Insults, ‘sexts’ and confidential info – How we miscommunicate in the office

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Inefficient communication is a problem many businesses deal with sometimes. The consequences of certain communication mishaps aren’t just damaging to an employee’s career or a businesses’ reputation, but they can be embarrassing for everyone involved.

To highlight the outcomes of miscommunication in the office, international telecommunications provider TollFree Forwarding has sourced several real-life stories of people sending communications to the wrong person in the office. Alongside this, the Tollfree Forwarding team has also surveyed 1,000 employees to see how often and under what circumstances, they have miscommunicated at work.

Misplaced Emails and Mistaken Messages

Highlighting the problem of miscommunication in the workplace, 56% of respondents admitted to sending a communication to someone it wasn’t intended for whilst at work.

They’re common in two significant mediums: emails and texts. Most errors occur on email, as 34% of respondents said they’d sent one to the wrong person. Texts or instant messages were also found to be regularly sent to the wrong person at work – more than one in five (22%) said they’d done it at some point during their working life.

Sometimes, the consequences can be awkward for employees, particularly if it involves clients who are spending money with a company that needs to maintain professionalism – just like in the examples below.

Men seem more careless than women in their communication in the office. 70% said they’d miscommunicated in some way in the workplace (compared to 49% for women). The survey shows that men are also more likely to miscommunicate, by 12 percentage points more than women, to be precise.

How We Miscommunicate in the Office

The consequences of miscommunicating in the office can vary significantly, depending on the tone and makeup of what has been sent. The respondents were asked if they’d ever accidentally sent something that could be damaging for them or the business they work for.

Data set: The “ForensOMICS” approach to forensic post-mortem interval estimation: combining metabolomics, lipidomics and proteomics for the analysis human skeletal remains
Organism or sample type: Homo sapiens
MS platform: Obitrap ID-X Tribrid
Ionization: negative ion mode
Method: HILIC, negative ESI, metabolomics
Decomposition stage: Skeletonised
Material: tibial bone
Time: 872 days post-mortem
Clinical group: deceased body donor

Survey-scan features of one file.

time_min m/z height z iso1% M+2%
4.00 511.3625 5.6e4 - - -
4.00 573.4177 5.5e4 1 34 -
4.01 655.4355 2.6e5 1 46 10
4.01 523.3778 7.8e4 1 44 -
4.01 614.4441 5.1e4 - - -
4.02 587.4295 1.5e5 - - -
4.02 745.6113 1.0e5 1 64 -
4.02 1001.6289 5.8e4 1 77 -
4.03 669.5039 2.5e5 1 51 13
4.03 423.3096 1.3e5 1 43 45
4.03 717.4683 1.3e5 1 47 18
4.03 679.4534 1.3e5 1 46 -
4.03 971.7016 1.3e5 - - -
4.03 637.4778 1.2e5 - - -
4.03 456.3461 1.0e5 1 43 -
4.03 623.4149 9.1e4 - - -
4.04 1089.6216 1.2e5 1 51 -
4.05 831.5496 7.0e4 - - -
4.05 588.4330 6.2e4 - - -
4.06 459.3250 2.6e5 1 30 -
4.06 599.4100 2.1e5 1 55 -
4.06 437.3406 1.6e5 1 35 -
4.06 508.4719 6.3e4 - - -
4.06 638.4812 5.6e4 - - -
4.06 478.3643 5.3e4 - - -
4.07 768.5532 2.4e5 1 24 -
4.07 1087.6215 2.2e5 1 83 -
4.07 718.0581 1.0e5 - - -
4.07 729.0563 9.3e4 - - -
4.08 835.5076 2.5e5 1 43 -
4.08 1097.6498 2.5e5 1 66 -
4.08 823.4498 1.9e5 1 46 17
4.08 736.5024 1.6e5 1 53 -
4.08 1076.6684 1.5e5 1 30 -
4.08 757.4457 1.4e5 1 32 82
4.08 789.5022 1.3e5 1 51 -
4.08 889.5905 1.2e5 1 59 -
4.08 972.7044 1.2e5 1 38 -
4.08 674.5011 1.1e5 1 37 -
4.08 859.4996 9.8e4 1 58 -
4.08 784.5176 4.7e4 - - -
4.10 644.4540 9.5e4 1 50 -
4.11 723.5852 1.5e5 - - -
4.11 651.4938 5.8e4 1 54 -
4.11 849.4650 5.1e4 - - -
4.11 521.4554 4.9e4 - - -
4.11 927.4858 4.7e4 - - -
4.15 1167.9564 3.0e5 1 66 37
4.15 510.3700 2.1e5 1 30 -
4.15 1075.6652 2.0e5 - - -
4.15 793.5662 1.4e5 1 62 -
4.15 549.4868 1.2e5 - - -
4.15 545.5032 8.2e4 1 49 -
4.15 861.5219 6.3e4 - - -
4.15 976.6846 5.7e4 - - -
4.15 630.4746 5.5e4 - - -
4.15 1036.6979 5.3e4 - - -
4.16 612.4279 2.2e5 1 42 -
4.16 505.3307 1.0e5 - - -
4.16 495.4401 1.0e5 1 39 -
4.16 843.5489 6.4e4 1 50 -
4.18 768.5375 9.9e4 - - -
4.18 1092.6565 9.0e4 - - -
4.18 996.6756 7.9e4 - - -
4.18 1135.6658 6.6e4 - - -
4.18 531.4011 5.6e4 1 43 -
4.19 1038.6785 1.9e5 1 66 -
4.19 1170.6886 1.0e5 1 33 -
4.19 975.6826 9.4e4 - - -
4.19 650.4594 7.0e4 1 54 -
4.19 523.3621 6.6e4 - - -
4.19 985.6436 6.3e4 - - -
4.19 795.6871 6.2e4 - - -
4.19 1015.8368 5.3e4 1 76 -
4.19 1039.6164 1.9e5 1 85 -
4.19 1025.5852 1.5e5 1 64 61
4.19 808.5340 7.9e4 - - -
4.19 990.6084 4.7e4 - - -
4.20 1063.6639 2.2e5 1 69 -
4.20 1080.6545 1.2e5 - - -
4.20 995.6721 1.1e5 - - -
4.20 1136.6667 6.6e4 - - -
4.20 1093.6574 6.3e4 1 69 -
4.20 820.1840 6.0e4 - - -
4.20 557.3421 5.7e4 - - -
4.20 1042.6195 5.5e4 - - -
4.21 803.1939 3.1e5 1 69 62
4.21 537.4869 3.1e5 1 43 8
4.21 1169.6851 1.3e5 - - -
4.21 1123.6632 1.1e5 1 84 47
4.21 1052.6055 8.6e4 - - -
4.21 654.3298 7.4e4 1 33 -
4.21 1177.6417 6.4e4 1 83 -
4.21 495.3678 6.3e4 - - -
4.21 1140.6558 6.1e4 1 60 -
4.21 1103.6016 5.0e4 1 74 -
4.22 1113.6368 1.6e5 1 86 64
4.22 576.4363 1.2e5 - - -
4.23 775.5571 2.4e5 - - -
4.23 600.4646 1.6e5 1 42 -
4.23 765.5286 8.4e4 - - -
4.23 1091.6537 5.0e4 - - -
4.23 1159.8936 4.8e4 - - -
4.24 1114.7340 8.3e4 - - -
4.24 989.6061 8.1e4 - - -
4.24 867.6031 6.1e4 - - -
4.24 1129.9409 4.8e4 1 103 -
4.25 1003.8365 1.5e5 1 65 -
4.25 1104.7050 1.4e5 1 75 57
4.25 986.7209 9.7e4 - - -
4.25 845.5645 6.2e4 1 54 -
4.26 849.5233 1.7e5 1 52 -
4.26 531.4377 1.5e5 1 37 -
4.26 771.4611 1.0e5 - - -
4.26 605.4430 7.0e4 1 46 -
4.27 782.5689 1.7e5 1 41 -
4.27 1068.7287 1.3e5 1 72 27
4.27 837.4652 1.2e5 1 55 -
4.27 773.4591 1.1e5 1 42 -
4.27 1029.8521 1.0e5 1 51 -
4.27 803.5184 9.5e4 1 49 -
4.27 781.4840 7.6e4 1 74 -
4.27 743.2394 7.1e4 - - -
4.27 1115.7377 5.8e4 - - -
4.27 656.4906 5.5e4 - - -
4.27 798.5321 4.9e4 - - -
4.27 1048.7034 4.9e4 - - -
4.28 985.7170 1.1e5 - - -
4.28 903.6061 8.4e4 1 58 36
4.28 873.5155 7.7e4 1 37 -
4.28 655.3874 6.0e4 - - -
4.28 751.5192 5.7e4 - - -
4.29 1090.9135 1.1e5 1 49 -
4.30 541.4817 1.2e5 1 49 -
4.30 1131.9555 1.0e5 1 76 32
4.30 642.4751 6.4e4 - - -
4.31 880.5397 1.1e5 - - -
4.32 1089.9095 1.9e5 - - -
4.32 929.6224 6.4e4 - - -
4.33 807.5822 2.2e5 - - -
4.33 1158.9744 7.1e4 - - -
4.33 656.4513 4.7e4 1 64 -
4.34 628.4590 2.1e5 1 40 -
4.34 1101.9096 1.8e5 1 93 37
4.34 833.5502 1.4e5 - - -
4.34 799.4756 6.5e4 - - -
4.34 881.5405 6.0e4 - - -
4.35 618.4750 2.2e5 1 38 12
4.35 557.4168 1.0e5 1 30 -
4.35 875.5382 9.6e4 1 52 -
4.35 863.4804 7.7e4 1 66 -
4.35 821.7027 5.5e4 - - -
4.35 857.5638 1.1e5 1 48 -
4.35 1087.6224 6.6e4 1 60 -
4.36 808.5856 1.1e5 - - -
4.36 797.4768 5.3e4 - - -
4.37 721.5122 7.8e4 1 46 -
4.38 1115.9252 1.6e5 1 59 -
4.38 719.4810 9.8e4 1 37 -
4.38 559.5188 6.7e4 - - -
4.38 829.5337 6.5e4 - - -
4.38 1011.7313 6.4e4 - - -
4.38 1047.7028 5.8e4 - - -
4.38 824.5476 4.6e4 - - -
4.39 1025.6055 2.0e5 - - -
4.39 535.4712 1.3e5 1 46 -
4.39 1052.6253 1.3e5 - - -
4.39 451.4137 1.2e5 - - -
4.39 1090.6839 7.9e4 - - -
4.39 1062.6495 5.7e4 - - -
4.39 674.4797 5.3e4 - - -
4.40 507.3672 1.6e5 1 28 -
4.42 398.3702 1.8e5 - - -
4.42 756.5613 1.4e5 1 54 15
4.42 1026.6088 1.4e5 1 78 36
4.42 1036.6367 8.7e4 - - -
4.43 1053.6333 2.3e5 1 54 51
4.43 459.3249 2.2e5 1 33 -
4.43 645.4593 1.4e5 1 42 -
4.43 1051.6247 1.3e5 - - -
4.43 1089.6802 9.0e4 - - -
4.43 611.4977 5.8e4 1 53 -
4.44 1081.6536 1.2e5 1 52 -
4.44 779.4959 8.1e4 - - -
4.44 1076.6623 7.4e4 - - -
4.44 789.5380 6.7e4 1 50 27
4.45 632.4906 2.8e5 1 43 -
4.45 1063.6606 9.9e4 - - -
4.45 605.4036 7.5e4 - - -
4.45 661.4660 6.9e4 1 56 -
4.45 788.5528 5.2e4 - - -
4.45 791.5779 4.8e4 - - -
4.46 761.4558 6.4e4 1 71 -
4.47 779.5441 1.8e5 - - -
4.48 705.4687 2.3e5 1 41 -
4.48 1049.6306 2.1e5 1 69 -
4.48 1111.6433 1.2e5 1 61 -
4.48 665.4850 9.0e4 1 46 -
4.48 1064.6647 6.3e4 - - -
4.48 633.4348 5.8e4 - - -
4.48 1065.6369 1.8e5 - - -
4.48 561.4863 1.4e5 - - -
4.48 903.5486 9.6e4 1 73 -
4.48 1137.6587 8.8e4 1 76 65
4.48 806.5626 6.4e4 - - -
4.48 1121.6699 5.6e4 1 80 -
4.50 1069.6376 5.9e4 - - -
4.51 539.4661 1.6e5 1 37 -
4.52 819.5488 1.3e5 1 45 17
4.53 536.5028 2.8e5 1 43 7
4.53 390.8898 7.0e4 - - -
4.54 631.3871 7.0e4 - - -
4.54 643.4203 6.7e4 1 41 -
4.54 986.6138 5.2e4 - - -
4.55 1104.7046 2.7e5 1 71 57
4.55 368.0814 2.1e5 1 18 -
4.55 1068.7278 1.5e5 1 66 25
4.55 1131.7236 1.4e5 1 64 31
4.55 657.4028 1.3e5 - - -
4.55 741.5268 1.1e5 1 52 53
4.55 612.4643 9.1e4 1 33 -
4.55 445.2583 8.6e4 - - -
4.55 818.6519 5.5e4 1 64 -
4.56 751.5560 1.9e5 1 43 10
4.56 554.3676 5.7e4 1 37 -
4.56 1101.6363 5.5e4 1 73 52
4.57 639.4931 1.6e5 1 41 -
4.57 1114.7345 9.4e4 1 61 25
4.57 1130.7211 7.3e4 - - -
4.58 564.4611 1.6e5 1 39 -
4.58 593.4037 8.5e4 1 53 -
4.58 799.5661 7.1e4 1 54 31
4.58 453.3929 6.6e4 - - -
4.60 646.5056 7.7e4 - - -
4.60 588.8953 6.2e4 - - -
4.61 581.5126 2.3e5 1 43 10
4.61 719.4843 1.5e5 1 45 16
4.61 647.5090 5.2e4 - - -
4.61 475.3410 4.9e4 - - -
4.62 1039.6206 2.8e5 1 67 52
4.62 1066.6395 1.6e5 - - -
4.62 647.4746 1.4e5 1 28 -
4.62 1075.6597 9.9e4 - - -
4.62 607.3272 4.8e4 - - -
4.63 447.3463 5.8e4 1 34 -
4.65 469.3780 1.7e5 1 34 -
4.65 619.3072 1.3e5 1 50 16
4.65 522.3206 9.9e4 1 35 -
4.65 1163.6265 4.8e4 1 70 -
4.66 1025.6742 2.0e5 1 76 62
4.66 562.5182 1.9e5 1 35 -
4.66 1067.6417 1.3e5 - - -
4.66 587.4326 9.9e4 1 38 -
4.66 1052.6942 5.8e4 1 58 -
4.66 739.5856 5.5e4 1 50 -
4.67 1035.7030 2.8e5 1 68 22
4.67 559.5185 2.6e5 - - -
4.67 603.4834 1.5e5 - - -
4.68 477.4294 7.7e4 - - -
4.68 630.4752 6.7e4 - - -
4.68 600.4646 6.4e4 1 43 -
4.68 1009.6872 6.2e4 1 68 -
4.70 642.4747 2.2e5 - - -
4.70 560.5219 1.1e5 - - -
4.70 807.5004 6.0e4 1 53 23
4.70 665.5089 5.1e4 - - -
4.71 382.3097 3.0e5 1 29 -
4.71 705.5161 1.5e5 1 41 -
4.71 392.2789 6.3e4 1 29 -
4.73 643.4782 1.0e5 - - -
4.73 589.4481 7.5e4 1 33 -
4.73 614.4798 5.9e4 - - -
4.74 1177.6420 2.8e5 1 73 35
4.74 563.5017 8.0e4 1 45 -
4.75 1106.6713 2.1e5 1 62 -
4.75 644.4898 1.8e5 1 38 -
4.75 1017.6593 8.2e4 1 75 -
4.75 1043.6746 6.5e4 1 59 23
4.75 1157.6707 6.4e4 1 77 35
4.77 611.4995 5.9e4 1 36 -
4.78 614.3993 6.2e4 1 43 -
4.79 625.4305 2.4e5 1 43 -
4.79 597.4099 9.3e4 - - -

Again, men appear to be in greater danger of committing these miscommunications in the office. Over a third have accidentally sent confidential information and more than a quarter have accidentally sent insulting comments about a colleague to someone at work (like in the example below). This applied to only 15% of the women surveyed.

One in ten were even found to have inadvertently sent sexual content to a colleague it wasn’t intended for. If such miscommunications get sent to a manager, the consequences can be even more serious. 

The Consequences of Miscommunication

You may never run into an example as extreme as the ones above, but miscommunication in the office costs every business. A recent study from the Independent Director Council found that companies with over 100,000 employees were losing an average of $62 million per year due to miscommunications.

Stephen Hart, CEO at Card Switcher, highlights how bad communication can quickly snowball into a significant business problem:

“Say your customer service team isn’t passing on customer feedback. Well, that’s going to cause problems for your sales, who don’t know how to tweak their approach. And your business development team, who won’t know how to improve the business. And your marketing team, who won’t understand your customer base.

“Bad communication has a tendency to cause compound issues and spread to other business areas.”

The survey participants were also asked what they’d expect to happen if they committed a serious miscommunication in the office. 63% said they’d expect to be dismissed if they sent sexual media (such as a photo or video) to a colleague, even if it was an accident. 

In the office environment, the likelihood of dismissal can vary depending on the specifics of the employment contract. Attorney and Adjunct Law Professor Tom Simeone said:

“Many employment contracts state that an employee can only be fired for “good cause.” Some contracts then go on to define a good cause, but others do not. So, insulting a manager, for example, could be grounds for termination, if the employer desired.

On the other hand, other business owners have said they wouldn’t expect to see staff dismissed if communications were merely an accident.

How to Improve Office Communication

Miscommunications are inevitable, but there are steps companies can take to increase the overall level of communicative efficiency in the organization.

It can often be as simple as ensuring everyone is approachable during the working day. Tracey Julien, VP of Marketing at Guided Choice, said: “Many employees feel intimidated and even too embarrassed to ask their manager a question to clarify what is being asked of them. This is probably one of the easiest issues to combat and yet it still occurs time and again.

For larger businesses, where communication happens across several departments, changing the primary medium for internal communication from emails to more direct platforms, such as Slack, is a great solution.

Stephen Hart from Card Switcher also suggested The Daily Standup: “It’s a short daily meeting where participants answer three simple questions:

- what did you do yesterday?

- what will you do today? 

- what impediments or problems do you have?

“The communication and productivity benefits are immense. If someone is planning work that will disrupt someone else’s, you learn about it at the start of the day and can mould your day around it. Another huge benefit is that it highlights problems, issues, and impediments so someone can address them before they start causing problems.”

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